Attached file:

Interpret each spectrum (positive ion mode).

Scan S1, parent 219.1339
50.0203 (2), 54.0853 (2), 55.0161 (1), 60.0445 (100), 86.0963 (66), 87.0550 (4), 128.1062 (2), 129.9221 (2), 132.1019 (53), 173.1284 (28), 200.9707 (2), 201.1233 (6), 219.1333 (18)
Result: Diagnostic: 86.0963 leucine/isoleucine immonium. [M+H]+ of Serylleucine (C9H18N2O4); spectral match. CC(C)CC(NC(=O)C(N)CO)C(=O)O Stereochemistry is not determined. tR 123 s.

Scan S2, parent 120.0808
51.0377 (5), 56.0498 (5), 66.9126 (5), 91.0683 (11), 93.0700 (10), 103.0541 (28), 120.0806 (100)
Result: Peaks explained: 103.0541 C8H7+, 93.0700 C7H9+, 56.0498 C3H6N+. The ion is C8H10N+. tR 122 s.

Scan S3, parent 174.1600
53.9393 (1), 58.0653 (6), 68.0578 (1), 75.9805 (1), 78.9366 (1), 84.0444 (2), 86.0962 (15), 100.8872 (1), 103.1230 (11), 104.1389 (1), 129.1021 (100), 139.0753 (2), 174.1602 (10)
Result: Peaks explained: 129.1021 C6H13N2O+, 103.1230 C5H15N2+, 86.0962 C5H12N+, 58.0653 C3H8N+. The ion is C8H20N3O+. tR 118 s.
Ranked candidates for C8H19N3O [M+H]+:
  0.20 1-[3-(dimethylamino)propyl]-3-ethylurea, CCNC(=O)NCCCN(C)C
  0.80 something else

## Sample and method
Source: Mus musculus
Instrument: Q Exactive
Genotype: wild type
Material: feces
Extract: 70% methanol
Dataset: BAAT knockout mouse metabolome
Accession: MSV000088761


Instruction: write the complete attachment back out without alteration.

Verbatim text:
Interpret each spectrum (positive ion mode).

Scan S1, parent 219.1339
50.0203 (2), 54.0853 (2), 55.0161 (1), 60.0445 (100), 86.0963 (66), 87.0550 (4), 128.1062 (2), 129.9221 (2), 132.1019 (53), 173.1284 (28), 200.9707 (2), 201.1233 (6), 219.1333 (18)
Result: Diagnostic: 86.0963 leucine/isoleucine immonium. [M+H]+ of Serylleucine (C9H18N2O4); spectral match. CC(C)CC(NC(=O)C(N)CO)C(=O)O Stereochemistry is not determined. tR 123 s.

Scan S2, parent 120.0808
51.0377 (5), 56.0498 (5), 66.9126 (5), 91.0683 (11), 93.0700 (10), 103.0541 (28), 120.0806 (100)
Result: Peaks explained: 103.0541 C8H7+, 93.0700 C7H9+, 56.0498 C3H6N+. The ion is C8H10N+. tR 122 s.

Scan S3, parent 174.1600
53.9393 (1), 58.0653 (6), 68.0578 (1), 75.9805 (1), 78.9366 (1), 84.0444 (2), 86.0962 (15), 100.8872 (1), 103.1230 (11), 104.1389 (1), 129.1021 (100), 139.0753 (2), 174.1602 (10)
Result: Peaks explained: 129.1021 C6H13N2O+, 103.1230 C5H15N2+, 86.0962 C5H12N+, 58.0653 C3H8N+. The ion is C8H20N3O+. tR 118 s.
Ranked candidates for C8H19N3O [M+H]+:
  0.20 1-[3-(dimethylamino)propyl]-3-ethylurea, CCNC(=O)NCCCN(C)C
  0.80 something else

## Sample and method
Source: Mus musculus
Instrument: Q Exactive
Genotype: wild type
Material: feces
Extract: 70% methanol
Dataset: BAAT knockout mouse metabolome
Accession: MSV000088761